What you can do for them
You may feel helpless at times when you see someone you care for have a PBA episode. But there are ways you can help:
- Relate. They may be embarrassed by symptoms and reluctant to talk about their condition. Let them know you understand that their PBA episodes are not something they can control.
- Remind. Let your loved one know that PBA is a neurologic condition. In other words, PBA is not their fault.
- Reassure. Let them know they’re not alone. Nearly 2 million people in the United States suffer from PBA.
Caregiving also means caring for yourself
While families provide 80% of the long-term care in the United States, it’s hard to help others if you don't take care of yourself. Caring for a loved one can be a positive, loving experience, but it can also result in stress if you don’t take care of your own needs. Here are a few tips:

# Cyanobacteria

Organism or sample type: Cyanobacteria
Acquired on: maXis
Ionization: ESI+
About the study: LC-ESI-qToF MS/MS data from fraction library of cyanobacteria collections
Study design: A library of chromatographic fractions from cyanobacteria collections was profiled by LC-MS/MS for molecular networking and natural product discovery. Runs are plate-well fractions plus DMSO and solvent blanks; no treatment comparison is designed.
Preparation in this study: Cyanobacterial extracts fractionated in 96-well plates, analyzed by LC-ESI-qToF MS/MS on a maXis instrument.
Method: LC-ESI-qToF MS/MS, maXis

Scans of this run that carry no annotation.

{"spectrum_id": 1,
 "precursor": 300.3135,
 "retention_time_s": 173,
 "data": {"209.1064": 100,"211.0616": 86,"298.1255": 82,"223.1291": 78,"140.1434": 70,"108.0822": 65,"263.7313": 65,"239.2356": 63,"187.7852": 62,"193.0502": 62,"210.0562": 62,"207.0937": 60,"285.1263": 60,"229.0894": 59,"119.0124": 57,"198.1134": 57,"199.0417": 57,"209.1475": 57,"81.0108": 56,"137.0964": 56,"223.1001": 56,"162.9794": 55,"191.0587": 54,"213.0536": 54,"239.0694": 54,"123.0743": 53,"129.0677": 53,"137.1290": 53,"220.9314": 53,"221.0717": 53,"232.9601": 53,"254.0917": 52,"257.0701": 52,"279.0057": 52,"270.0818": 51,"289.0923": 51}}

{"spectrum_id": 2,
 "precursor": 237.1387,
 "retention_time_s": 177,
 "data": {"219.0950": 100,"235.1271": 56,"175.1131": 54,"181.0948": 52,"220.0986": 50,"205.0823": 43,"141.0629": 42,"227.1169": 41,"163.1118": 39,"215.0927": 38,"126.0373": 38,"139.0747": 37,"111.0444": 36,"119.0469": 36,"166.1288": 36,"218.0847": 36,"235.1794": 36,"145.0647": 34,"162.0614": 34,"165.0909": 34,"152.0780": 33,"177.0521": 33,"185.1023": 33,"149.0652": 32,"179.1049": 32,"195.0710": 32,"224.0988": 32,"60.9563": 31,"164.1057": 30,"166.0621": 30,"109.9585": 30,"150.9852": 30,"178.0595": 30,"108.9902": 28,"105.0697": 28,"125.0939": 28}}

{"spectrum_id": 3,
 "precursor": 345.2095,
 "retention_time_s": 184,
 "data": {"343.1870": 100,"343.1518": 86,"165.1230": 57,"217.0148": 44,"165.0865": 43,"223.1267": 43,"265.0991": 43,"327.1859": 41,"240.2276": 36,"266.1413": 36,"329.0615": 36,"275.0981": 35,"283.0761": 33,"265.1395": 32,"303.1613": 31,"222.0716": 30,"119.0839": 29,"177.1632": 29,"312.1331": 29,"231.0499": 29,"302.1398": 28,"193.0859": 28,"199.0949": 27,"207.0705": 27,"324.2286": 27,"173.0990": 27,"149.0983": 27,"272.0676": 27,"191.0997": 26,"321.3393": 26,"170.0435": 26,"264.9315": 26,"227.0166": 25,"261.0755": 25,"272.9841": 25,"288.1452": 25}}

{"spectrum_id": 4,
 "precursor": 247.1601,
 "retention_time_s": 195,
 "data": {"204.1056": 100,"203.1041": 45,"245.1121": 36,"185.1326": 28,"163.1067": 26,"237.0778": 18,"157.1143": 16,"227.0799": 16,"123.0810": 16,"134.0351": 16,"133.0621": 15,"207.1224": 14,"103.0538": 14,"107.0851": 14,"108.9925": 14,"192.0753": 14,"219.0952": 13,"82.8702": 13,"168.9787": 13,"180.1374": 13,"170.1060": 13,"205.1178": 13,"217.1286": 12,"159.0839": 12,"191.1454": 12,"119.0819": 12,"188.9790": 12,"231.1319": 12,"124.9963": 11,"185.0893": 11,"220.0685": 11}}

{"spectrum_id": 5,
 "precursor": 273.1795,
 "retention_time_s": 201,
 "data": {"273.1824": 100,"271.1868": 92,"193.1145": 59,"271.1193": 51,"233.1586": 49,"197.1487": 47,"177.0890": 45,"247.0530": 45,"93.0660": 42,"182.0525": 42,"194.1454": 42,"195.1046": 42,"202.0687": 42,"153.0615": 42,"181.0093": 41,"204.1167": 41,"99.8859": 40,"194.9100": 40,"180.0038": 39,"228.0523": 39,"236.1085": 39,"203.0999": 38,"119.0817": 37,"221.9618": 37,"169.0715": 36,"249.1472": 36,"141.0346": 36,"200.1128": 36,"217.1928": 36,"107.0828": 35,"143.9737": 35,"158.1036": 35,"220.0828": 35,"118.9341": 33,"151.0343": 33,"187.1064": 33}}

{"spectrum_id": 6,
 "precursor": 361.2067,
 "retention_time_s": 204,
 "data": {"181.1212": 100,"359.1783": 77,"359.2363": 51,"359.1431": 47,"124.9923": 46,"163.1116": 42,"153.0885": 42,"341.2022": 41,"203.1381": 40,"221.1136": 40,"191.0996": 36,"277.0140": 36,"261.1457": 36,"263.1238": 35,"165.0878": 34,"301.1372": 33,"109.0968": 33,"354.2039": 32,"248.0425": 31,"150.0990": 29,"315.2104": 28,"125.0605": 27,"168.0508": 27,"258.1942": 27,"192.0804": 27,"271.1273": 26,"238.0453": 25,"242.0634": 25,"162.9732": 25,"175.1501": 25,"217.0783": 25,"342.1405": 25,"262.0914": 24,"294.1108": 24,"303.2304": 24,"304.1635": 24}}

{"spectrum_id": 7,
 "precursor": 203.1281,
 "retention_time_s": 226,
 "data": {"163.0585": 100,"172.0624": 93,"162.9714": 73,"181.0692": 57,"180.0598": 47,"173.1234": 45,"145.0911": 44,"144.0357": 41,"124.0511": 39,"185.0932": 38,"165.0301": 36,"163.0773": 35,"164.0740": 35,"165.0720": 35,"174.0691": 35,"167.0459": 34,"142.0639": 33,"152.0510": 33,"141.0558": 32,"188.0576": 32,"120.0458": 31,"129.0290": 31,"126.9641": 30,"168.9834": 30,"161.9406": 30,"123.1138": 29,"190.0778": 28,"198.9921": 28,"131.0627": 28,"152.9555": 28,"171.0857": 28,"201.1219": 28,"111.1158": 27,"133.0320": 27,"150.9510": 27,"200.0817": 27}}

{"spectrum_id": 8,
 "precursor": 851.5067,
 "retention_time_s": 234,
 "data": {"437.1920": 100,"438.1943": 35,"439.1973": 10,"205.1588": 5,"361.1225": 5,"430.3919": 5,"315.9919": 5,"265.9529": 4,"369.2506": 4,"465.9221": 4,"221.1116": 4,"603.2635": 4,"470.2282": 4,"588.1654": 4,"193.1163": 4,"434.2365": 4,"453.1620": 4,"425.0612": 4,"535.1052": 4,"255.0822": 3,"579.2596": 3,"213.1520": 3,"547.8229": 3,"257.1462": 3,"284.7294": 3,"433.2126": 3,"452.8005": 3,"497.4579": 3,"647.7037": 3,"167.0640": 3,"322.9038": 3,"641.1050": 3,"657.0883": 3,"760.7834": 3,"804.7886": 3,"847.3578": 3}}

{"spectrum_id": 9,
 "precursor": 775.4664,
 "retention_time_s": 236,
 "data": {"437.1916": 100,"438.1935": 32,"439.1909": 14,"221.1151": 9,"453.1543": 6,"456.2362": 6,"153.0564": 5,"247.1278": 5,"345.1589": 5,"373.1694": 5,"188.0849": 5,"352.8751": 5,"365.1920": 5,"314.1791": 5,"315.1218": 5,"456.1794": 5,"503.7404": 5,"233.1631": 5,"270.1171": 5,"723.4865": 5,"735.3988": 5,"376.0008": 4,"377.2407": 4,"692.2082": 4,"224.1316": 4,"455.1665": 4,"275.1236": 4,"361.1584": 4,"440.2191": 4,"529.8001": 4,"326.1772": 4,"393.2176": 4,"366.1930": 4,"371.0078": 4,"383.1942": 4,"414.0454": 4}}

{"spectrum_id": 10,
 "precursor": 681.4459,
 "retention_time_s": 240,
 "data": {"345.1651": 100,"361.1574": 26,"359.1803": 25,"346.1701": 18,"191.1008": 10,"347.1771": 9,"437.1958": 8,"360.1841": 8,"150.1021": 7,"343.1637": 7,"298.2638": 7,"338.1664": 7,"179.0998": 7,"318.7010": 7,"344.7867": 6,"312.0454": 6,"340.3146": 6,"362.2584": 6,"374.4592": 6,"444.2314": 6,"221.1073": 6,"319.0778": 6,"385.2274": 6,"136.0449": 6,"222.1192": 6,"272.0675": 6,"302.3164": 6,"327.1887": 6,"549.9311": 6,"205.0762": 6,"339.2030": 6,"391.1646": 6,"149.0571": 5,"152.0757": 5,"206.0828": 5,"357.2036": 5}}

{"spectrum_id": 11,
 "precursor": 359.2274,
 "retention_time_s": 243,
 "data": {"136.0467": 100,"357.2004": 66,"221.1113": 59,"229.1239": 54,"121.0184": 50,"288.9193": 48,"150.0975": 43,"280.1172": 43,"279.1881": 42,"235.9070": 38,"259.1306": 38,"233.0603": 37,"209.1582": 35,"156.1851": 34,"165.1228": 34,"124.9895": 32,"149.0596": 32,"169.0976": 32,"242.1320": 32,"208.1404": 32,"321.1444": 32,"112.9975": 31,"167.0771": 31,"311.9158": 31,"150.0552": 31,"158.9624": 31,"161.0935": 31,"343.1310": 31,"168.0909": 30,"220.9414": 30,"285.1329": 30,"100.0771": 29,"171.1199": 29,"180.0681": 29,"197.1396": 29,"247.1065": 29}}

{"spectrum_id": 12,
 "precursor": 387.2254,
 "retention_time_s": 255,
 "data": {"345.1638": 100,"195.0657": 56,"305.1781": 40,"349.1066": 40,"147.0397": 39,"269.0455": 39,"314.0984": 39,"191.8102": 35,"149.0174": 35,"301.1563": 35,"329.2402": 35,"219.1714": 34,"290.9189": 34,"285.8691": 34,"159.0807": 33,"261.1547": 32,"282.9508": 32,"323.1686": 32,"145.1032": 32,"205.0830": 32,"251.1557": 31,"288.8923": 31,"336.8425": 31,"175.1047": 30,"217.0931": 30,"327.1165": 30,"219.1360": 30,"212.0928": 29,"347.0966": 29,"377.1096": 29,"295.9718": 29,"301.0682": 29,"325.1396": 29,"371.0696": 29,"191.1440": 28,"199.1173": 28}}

- Exercise regularly. Exercise helps with sleep, reduces tension, and increases energy. Just walking 20 minutes a day, 3 times a week can help.
- Reduce stress. Learn and use stress reduction techniques, such as yoga, or meditation.
- Ask for help. You may feel you don’t want to bother others, but people want to help. Keep a list ready of short, simple tasks that others can do.
- Communicate. When you speak directly about what you need, you can get the support and help you’re looking for.
- Set goals. Make a list of things you would like to accomplish in the next 3 months, such as feeling healthier. Then break it down into steps to get there, such as:
1. Walking with a friend once a week.
2. Taking a break to stretch in the afternoon.
3. Making an appointment for a check-up.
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Helpful advice from other organizations
Learn more about getting the support you need. Please note that these links will take you outside of the NUEDEXTA.com website to sites that are not controlled by Avanir. Avanir accepts no responsibility for the content or services of the linked sites.
Want to share your own PBA story?
As a caregiver for someone living with PBA, you have a special perspective on how the condition affects people who have it. That's why sharing your own PBA experiences may be a great way to help people with PBA and other caregivers like you.